The Other Malaysia: Alternative Realities @ Bangkung Row, Bangsar

Kuala Lumpur's art collectors came out to play this September - exhibiting their personal collection in private galleries, promoting selected artists at an art fair, and throwing art appreciation parties in their restaurants. The last event is part of a Malaysia Day cultural programme, a good excuse to display some great contemporary art. In an exhibition that promotes alternative national histories, the artist's storytelling prowess is put to the test. Strong visual interest consistently trumps literal references – Household curio cabinets or distorted political flag? Toiling kerbau, emblematic harimau, or sequestered polar bear? Yawn while watching a clip of people running around in circles, labelled as Malaysians from their dressing? Settling the case in favour of aesthetic value is Anurendra Jegadeva’s depictions of a Penang legend, rendered in the artist's signature figurative manner with compelling symbols.

Ismail Hashim - Bilik Mandi (1984)

Since the idea of nationhood came about, politics inadvertently affects people and their observations of life. Former UMNO branch chairman Ismail Hashim presents stunning hand-tinted photographs, where flowery fabric decorates a concrete bathroom, creating a serene yet brilliantly illuminated nostalgia. Equally evocative underneath the spotlight, Nadiah Bamadhaj’s picture of a miniature Parliament building, depicts its detachment from the local landscape. A zinc roof exaggerates the absurdity of isolated decision-making, while an ascribed song lyric cheekily comments on political party-hopping. Tracing a theme of outstanding solo exhibitions held at Richard Koh BVII over the past year, works by Justin Lim and Chang Yoong Chia feature prominently at Leonardo's stairwell. The former illustrates a beautiful allegory of the nature of man, whereas the latter zooms in on the ethnic Chinese communes known as the new village.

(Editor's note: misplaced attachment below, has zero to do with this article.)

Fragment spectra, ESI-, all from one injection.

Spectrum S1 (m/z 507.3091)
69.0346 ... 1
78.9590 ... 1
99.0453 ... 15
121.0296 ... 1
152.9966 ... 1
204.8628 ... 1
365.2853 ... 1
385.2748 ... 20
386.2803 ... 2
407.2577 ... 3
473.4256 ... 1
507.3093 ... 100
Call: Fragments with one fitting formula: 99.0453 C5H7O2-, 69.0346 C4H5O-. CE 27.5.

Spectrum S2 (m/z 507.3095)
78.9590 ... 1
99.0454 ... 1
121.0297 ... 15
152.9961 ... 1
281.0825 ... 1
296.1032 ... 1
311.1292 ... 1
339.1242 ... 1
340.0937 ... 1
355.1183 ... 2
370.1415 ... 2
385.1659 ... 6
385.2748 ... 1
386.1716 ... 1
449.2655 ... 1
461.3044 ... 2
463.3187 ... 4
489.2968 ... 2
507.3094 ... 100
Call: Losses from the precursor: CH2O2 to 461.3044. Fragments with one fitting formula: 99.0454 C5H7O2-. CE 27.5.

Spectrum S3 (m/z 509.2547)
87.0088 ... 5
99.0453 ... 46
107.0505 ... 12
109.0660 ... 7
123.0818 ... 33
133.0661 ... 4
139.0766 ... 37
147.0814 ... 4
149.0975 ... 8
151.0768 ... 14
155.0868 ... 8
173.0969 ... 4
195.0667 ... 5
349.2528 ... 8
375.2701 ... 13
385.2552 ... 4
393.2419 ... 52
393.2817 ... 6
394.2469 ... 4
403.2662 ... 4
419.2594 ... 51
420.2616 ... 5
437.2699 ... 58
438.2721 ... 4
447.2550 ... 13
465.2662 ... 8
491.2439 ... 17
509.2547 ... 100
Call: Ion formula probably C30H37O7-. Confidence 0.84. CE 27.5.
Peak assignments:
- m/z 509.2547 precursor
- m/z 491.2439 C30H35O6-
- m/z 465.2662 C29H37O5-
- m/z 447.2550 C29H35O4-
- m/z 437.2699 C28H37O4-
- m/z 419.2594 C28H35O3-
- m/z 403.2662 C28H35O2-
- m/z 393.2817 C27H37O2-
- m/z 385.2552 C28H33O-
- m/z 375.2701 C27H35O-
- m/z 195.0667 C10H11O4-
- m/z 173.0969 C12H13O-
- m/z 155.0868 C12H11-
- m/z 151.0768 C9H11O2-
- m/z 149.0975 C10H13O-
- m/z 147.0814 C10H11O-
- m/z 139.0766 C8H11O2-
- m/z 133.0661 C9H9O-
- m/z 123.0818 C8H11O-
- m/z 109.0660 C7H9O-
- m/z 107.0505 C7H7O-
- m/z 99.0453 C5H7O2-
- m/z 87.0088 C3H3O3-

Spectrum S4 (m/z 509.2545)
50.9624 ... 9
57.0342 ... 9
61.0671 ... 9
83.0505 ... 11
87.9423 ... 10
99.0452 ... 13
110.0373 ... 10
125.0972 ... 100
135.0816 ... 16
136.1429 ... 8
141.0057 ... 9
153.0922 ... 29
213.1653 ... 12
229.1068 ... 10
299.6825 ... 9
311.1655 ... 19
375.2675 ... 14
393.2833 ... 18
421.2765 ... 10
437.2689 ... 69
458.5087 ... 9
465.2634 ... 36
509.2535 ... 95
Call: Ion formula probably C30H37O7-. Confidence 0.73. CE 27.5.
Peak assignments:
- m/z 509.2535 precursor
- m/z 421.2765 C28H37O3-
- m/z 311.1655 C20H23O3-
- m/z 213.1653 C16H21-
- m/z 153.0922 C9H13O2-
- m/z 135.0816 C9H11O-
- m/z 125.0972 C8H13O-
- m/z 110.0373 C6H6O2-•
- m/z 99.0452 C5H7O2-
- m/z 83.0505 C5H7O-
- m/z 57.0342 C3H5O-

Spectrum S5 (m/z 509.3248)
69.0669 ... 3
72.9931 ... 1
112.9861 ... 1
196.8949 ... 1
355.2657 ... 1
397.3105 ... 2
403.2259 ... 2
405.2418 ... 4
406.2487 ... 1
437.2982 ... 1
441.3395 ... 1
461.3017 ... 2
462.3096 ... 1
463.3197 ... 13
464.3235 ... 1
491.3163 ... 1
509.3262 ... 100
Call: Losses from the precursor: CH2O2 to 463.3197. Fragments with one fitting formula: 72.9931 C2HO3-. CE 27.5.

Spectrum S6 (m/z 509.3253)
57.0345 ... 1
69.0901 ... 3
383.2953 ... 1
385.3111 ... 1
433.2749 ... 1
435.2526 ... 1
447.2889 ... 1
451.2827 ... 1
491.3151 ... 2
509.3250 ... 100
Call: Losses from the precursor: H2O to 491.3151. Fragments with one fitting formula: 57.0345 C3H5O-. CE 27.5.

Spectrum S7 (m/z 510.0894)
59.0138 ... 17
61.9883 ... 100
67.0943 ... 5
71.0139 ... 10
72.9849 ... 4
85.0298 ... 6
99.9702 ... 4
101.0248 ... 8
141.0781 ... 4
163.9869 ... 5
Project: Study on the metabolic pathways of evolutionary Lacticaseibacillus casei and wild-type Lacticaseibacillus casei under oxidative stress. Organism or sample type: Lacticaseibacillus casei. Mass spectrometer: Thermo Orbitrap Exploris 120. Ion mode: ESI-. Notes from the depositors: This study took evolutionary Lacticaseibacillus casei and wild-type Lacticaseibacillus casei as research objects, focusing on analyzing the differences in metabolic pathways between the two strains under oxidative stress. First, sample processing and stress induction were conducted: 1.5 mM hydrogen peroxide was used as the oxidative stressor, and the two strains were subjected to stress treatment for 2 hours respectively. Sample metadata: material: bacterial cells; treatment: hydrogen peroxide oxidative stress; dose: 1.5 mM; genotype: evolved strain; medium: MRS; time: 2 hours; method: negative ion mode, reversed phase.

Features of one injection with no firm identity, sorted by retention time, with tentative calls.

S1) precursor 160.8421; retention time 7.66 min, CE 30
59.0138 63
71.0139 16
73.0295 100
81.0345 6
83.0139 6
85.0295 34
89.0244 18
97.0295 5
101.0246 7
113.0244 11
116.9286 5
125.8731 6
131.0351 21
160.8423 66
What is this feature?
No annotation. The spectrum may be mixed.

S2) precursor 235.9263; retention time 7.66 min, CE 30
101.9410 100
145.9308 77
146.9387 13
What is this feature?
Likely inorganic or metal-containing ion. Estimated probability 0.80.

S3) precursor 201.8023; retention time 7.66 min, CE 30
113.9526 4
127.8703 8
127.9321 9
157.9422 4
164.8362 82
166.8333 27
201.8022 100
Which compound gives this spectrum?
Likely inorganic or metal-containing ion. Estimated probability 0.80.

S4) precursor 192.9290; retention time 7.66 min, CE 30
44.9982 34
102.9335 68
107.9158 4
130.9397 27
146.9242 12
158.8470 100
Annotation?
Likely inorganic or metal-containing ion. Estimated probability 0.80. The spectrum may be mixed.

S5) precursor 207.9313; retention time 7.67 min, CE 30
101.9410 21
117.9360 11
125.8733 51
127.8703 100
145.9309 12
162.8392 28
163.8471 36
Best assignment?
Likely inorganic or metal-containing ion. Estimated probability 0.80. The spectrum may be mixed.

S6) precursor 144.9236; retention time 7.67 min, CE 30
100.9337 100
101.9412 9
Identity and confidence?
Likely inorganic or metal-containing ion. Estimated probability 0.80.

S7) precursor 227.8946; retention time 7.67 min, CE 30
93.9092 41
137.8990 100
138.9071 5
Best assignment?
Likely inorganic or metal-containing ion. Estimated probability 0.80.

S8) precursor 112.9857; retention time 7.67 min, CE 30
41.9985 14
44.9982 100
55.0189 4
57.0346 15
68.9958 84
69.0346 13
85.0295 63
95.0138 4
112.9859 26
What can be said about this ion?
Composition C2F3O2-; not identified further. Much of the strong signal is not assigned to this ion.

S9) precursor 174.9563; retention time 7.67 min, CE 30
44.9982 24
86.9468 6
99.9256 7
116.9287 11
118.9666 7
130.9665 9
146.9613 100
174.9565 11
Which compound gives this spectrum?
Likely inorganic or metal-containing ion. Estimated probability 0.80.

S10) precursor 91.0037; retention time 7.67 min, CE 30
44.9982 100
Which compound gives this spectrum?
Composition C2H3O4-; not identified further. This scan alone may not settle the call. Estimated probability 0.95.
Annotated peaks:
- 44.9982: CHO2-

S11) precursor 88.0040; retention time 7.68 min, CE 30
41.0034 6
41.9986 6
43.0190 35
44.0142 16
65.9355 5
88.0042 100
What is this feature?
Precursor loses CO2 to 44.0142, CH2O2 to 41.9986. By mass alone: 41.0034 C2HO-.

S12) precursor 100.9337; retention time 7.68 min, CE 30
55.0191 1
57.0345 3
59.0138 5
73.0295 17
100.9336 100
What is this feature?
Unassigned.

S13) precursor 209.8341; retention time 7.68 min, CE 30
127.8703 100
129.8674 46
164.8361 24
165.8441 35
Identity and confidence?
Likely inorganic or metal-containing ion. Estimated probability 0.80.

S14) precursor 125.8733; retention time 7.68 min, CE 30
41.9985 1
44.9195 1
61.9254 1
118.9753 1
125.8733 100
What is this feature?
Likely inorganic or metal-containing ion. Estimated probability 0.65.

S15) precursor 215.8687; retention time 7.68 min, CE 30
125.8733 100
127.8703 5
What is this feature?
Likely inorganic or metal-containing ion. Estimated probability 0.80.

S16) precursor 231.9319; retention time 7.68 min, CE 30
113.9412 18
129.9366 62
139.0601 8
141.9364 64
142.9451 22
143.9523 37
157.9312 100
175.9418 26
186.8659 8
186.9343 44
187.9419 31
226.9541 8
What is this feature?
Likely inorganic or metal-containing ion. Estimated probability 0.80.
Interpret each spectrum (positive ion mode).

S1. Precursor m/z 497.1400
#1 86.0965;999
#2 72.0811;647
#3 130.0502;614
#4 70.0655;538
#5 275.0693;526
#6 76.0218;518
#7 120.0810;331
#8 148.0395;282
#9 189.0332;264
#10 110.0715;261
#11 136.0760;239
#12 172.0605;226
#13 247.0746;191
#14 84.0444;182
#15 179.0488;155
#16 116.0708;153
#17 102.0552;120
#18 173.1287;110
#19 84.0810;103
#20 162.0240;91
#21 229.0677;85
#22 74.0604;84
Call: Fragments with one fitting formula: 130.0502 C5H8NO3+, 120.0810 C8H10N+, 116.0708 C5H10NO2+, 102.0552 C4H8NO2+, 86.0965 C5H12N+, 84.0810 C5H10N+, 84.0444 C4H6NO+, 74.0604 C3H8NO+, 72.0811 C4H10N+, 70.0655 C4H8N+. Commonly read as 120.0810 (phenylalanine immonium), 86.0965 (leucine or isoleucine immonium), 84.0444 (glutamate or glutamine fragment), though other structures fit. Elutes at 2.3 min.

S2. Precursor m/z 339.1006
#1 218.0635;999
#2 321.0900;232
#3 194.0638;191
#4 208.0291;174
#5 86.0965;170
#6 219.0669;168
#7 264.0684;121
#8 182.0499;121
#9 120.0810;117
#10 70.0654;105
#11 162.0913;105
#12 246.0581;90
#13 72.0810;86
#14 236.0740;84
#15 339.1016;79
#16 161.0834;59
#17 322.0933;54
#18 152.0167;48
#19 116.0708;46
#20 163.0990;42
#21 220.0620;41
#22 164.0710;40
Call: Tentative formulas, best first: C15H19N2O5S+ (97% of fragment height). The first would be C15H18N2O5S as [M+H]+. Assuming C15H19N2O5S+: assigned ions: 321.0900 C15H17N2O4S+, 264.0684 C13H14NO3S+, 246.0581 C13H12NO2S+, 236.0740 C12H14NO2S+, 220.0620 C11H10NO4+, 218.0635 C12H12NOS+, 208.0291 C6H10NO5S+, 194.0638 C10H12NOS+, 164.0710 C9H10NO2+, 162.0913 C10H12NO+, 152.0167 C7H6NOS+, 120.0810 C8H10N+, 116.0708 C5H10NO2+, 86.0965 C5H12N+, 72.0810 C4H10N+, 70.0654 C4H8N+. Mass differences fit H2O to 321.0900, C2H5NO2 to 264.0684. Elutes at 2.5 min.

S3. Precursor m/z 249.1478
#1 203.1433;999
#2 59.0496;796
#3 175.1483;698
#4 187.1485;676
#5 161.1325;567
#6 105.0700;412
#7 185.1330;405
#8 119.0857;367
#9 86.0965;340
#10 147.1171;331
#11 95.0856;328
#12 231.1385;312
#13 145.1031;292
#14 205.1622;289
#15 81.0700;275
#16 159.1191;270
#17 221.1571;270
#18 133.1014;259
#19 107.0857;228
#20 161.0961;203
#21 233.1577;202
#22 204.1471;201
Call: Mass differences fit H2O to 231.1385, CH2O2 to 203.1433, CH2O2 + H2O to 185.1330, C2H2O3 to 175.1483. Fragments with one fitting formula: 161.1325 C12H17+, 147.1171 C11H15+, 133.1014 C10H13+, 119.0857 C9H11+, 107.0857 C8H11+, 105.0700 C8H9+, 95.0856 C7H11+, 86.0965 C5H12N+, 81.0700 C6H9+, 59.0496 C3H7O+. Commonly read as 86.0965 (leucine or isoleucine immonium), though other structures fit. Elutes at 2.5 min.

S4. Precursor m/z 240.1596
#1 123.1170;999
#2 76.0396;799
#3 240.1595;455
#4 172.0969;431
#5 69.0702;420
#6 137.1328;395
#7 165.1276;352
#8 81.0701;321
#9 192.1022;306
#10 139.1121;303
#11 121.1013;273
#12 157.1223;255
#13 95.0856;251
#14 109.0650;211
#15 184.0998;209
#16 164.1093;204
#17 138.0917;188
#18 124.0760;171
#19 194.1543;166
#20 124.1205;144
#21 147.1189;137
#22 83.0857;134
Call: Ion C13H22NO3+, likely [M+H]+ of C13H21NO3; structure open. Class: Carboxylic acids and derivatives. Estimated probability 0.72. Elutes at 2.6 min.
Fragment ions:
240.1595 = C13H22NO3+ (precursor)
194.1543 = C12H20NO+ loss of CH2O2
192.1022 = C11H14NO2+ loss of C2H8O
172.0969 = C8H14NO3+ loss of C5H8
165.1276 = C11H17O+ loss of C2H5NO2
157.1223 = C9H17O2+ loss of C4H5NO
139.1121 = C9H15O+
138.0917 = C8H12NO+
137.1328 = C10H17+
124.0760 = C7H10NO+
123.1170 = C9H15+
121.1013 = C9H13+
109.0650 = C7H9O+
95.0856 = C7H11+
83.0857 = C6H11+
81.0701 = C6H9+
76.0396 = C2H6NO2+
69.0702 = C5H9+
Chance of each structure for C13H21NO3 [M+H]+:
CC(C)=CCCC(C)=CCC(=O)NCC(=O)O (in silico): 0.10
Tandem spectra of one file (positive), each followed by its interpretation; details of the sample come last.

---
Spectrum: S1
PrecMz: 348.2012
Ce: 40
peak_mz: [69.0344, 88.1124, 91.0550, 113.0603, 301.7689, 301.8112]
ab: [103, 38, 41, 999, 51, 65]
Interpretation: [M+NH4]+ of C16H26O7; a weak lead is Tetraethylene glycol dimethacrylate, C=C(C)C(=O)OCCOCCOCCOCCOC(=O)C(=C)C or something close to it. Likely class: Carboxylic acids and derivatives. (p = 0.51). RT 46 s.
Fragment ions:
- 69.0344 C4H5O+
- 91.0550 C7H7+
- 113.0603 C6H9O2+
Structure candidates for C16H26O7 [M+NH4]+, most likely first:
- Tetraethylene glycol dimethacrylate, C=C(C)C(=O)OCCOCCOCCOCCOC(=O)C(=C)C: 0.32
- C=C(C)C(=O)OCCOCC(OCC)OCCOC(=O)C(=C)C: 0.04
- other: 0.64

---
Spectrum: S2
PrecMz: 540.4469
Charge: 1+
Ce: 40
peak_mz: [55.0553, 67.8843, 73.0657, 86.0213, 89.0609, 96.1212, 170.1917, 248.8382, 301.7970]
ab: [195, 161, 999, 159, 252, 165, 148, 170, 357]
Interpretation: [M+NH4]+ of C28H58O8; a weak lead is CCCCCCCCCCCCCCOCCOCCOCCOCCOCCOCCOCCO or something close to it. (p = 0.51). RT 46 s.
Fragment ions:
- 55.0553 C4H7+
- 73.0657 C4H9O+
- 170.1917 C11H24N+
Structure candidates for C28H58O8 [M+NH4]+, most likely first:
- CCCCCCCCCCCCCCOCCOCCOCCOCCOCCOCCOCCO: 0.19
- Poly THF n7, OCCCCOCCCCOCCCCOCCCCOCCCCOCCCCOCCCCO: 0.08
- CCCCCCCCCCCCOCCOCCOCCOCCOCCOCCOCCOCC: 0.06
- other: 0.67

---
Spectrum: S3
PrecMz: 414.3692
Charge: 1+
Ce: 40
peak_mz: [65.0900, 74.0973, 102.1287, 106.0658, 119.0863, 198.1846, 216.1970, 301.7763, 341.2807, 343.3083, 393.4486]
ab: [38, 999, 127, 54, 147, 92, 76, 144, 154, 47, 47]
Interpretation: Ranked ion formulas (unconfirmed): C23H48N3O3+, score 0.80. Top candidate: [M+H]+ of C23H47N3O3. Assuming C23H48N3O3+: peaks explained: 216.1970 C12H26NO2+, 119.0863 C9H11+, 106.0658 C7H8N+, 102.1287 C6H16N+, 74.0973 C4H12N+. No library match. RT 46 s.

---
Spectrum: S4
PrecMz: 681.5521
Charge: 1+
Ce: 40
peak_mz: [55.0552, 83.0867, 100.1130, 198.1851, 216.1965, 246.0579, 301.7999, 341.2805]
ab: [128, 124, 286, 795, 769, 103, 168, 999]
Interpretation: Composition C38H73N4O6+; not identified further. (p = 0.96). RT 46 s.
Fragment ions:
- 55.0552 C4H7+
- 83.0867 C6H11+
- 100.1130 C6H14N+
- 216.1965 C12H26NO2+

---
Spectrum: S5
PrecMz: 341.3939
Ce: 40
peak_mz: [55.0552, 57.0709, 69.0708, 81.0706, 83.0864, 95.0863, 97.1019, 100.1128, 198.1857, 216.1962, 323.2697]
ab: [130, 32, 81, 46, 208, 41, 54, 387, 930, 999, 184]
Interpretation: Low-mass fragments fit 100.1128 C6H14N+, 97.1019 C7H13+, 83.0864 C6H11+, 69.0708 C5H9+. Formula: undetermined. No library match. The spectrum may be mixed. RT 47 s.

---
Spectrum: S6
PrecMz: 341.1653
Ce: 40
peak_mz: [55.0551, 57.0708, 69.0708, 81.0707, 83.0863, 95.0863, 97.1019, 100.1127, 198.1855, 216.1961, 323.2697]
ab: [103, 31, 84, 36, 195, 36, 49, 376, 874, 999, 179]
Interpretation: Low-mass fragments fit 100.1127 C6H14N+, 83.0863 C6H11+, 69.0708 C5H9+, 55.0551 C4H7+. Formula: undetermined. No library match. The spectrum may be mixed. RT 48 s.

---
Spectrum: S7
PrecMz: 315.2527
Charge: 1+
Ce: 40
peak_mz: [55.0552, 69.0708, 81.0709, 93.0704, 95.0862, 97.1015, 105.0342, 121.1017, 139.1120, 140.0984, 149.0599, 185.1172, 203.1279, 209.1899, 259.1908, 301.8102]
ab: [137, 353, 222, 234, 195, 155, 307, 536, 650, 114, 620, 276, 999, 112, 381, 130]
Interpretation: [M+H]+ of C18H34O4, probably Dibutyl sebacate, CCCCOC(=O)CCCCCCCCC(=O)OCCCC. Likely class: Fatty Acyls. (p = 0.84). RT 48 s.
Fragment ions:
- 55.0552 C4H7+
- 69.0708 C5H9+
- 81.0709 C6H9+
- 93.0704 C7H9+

Nadiah Bamadhaj - Lompat, Lompat, Lompat Apek Lompat (2012)

Capturing cityscapes from high above, Eiffel Chong utilises a photography technique which projects sharp focus and intense contrast. Time stops, subjects become objects, rendered in a plasticity akin to toys. The Putrajaya picture delineates the overpowering draw of urbanity - man-made structures, calm river, and roadside foliage, coalesce into an artificial whole. Contemporary concerns continue upstairs, where Carolyn Lau highlights oceanic pollution via a construct of discarded floats, its presentation mimicking fish swimming. Rahel Joseph's concise catalogue reminds, "...that there is more than one interpretation of the Malaysian story in all its complex, multi-layered variances." This exhibition leads by example, first showing art in an unconventional setting, then rejecting the authorities with its withdrawal from M50. Compared to the boring collectors' exhibits at Morne, this truly is the better, alternate, artistic reality of The Other Malaysia.

Eiffel Chong - Southern Pacific Ltd. 1 inch size (Various Colours) Pack of 8 (2012)